Rerouting Trade: How the Red Sea Crisis is Reshaping MSC’s Shipping Operations in India

  • Rerouting Trade: How the Red Sea Crisis is Reshaping MSC’s Shipping Operations in India

    Rerouting Trade: How the Red Sea Crisis is Reshaping MSC’s Shipping Operations in India

    The recent crisis in the Red Sea has had a significant impact on global shipping operations, particularly affecting the Mediterranean Shipping Co. (MSC) and its services out of India. Due to growing security concerns in the Red Sea region, MSC has made substantial changes to its shipping routes and services.

    One of the major changes involves the discontinuation of the “Indusa” service, a key route between West India and the US East Coast. This service was initiated in September 2020 and included port rotations from Mundra, Nhava Sheva, Colombo, Valencia, New York, Savannah, Norfolk, and back to Mundra. Now, MSC is directing cargo previously booked on the “Indusa” service to its “Indus” service, which operates along a similar trade lane.

    Furthermore, MSC has withdrawn from the IMED (India-Middle East-East Mediterranean) service, which it had been operating as part of a consortium with CMA CGM and Cosco Shipping. The cargo and trade routes typically covered by the IMED service are now being rerouted to MSC’s standalone Himalaya Express (HEX), which connects Nhava Sheva/Mundra to Europe.

    This reshuffling of services is a direct response to the ongoing security risks in the Red Sea, notably the attacks on commercial shipping by Houthi militants based in Yemen. These risks have led many carriers, including MSC, to avoid Suez Canal transits, opting instead for the longer route around the Cape of Good Hope. Such rerouting not only affects shipping schedules but also incurs additional costs due to longer transit times, particularly impacting perishable goods.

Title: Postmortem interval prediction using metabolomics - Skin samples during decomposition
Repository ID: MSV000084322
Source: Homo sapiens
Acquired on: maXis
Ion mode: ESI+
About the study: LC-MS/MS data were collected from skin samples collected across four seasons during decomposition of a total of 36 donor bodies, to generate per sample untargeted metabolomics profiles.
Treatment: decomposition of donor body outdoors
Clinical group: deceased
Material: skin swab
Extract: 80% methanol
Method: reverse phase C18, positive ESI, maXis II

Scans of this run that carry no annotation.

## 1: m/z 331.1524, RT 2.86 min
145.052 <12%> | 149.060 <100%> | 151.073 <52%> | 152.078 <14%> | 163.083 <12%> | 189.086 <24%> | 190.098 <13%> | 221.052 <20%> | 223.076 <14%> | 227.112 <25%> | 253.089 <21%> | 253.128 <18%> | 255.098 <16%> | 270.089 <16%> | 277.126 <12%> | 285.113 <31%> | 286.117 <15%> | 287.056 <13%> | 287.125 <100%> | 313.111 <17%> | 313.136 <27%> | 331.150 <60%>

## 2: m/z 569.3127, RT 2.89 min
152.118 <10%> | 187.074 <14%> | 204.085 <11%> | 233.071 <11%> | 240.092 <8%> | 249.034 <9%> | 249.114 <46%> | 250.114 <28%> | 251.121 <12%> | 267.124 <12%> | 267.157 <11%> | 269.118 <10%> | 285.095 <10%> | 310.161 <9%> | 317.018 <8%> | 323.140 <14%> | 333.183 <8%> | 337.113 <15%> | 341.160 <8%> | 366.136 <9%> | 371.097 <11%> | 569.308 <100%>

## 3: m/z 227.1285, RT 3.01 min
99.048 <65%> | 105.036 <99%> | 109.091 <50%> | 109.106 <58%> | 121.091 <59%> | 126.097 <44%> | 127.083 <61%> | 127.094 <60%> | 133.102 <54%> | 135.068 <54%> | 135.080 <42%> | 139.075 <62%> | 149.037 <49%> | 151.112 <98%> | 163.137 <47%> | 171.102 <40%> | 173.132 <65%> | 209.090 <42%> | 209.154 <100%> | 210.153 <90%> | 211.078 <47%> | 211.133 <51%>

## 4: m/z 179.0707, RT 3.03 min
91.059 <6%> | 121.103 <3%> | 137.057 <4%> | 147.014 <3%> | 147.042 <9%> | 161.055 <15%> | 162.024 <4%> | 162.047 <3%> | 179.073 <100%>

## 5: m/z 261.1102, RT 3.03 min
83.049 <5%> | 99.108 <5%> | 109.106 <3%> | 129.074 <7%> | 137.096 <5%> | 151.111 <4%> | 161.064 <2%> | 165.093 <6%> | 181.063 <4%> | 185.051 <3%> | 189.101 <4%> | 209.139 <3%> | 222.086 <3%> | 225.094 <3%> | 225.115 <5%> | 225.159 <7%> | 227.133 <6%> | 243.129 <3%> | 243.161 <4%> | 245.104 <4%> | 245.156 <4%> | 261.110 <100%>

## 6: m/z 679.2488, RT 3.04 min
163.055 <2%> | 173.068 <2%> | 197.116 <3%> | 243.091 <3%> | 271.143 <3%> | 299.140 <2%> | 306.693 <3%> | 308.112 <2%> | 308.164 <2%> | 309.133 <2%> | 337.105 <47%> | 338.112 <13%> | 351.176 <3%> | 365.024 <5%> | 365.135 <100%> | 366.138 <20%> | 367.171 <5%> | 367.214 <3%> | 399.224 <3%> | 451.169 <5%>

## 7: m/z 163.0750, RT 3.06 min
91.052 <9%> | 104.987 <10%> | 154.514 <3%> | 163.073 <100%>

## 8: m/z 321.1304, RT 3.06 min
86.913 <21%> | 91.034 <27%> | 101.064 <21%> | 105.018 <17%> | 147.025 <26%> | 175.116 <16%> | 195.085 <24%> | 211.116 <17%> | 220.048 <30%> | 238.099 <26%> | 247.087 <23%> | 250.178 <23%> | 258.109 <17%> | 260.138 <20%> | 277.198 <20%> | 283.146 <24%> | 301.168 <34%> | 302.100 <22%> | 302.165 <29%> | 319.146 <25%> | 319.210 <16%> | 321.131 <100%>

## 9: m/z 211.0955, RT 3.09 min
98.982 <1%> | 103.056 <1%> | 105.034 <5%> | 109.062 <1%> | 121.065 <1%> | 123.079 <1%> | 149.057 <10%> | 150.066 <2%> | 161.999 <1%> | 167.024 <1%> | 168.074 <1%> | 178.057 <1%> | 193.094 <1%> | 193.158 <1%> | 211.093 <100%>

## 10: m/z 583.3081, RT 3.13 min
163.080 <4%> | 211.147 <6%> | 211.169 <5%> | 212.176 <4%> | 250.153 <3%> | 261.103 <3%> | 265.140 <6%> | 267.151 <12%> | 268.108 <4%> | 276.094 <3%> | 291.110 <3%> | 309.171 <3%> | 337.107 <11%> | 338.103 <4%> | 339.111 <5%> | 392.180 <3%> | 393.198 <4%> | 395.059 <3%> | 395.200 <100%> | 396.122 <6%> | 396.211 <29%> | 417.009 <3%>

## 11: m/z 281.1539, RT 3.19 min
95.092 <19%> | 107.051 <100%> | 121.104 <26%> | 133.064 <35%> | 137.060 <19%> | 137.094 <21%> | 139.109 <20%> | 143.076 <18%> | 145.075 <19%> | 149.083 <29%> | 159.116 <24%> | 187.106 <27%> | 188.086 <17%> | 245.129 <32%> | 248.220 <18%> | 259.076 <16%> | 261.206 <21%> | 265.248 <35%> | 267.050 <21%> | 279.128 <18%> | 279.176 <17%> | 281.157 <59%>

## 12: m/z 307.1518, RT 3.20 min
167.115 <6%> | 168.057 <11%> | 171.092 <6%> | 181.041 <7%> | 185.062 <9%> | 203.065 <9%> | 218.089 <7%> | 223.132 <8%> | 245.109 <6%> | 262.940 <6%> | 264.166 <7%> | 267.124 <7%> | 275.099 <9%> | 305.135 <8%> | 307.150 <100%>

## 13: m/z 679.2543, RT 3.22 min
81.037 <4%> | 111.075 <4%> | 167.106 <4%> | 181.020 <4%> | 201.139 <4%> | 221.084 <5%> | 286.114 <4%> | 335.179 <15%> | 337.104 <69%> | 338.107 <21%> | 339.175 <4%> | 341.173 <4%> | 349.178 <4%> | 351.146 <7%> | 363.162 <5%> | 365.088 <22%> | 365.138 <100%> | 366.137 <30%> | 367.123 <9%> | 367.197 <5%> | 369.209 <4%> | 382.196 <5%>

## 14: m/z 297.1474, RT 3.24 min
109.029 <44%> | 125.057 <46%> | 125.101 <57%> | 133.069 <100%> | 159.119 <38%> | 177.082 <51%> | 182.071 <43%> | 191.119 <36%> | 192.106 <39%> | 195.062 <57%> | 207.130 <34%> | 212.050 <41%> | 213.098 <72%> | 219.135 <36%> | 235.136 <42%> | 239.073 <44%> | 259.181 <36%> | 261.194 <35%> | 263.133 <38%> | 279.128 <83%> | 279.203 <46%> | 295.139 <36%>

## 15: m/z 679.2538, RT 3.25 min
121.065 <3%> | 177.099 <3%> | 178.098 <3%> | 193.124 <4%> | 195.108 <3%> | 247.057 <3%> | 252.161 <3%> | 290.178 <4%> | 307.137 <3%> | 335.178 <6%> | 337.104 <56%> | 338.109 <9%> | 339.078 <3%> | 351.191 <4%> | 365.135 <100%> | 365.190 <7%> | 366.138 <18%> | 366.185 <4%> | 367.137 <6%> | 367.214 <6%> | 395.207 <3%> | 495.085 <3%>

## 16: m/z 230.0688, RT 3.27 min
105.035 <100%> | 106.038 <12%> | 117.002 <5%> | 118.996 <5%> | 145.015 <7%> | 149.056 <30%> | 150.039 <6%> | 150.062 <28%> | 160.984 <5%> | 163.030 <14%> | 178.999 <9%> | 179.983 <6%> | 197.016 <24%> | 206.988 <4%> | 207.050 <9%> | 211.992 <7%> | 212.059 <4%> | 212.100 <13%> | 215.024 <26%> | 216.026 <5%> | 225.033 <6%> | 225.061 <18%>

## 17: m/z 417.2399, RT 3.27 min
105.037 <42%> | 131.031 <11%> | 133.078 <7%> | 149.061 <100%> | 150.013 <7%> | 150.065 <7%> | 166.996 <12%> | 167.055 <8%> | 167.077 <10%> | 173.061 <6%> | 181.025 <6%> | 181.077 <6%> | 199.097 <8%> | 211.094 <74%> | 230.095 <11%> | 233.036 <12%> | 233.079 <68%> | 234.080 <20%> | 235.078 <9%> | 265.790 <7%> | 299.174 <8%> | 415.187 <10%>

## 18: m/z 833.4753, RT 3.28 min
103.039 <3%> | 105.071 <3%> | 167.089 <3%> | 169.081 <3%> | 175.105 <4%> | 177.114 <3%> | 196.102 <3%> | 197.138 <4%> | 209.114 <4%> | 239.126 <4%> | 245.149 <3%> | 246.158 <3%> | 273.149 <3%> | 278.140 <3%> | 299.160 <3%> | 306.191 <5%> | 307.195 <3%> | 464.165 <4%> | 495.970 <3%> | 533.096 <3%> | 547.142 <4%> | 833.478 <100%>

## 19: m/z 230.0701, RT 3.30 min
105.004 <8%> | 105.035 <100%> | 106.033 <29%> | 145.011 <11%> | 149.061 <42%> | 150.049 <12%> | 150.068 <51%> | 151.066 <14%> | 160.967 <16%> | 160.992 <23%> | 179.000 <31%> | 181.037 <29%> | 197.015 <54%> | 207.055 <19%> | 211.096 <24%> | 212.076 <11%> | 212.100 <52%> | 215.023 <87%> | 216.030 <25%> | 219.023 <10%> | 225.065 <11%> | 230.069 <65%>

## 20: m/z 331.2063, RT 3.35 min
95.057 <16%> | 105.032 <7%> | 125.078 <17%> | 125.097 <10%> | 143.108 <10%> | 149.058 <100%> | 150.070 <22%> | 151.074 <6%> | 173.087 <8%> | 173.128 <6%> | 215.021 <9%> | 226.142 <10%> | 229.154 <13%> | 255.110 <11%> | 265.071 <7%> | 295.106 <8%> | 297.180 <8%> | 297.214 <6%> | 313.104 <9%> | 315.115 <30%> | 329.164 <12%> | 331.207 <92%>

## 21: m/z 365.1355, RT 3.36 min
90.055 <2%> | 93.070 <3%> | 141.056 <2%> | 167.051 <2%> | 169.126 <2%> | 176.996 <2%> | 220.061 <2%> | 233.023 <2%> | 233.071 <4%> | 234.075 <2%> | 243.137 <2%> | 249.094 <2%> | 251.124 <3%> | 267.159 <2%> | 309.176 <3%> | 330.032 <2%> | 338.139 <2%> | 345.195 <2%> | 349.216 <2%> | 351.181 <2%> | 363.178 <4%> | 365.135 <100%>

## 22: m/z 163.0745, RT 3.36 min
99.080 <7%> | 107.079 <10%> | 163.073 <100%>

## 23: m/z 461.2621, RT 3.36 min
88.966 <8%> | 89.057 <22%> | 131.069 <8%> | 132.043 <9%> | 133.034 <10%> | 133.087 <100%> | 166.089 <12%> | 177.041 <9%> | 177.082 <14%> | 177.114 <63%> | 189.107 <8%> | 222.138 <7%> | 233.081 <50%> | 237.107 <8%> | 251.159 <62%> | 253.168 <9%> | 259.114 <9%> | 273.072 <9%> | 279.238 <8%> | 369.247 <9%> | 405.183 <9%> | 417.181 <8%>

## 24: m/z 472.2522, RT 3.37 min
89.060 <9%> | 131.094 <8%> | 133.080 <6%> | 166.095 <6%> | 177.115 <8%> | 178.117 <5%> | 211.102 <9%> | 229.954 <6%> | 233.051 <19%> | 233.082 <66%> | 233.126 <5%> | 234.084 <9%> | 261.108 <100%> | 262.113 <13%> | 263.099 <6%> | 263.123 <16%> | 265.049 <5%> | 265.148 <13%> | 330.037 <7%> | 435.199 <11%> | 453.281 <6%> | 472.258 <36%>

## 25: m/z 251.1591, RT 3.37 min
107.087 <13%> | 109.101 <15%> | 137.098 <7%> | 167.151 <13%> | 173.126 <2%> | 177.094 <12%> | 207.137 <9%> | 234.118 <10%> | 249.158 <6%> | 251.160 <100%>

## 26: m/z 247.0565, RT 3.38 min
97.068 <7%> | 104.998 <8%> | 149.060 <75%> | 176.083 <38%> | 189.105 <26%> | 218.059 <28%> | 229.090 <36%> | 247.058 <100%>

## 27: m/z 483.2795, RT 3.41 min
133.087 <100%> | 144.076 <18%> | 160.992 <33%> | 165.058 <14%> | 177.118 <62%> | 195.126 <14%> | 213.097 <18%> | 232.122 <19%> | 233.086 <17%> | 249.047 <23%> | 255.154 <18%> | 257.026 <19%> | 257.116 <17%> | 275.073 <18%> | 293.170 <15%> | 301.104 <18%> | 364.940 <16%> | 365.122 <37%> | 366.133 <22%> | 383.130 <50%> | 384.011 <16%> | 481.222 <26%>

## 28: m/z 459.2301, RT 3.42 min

The implications of these changes are extensive. Indian exporters, for instance, are facing increased pressures due to disrupted cargo flows and rising freight costs. Pro-exporter groups in India are urging the government to implement relief measures to mitigate the impact on the export sector, including ensuring the availability of marine insurance and reducing freight charges.

    The Red Sea crisis has led to a substantial reduction in the capacity of ships moving through the Suez Canal, with a more than 60% drop in fleet capacity in a three-week period, as reported by Xeneta. This has consequently driven up ocean freight shipping rates significantly. The cost of shipping a 40ft-equivalent container from the Far East to the Mediterranean, for example, saw a marked increase, with rates for urgent shipments on MSC’s Diamond Tier service reaching upwards of USD 6,500. This increase is attributed to the added costs of rerouting via the Cape of Good Hope and the higher insurance premiums that come with the heightened security risks.

    The broader impact of the crisis includes increased global shipping costs and potential delays in supply chains, as companies like Ikea warn about potential disruptions. Shippers are exploring alternatives, including targeted use of airfreight, to cope with these delays, although this could lead to further inflationary pressures.

    In summary, the situation in the Red Sea has prompted significant strategic shifts in the shipping industry, particularly for routes connecting India with other global regions. The carriers are reworking their operational and commercial strategies in response to the increased risks and costs associated with the Red Sea crisis.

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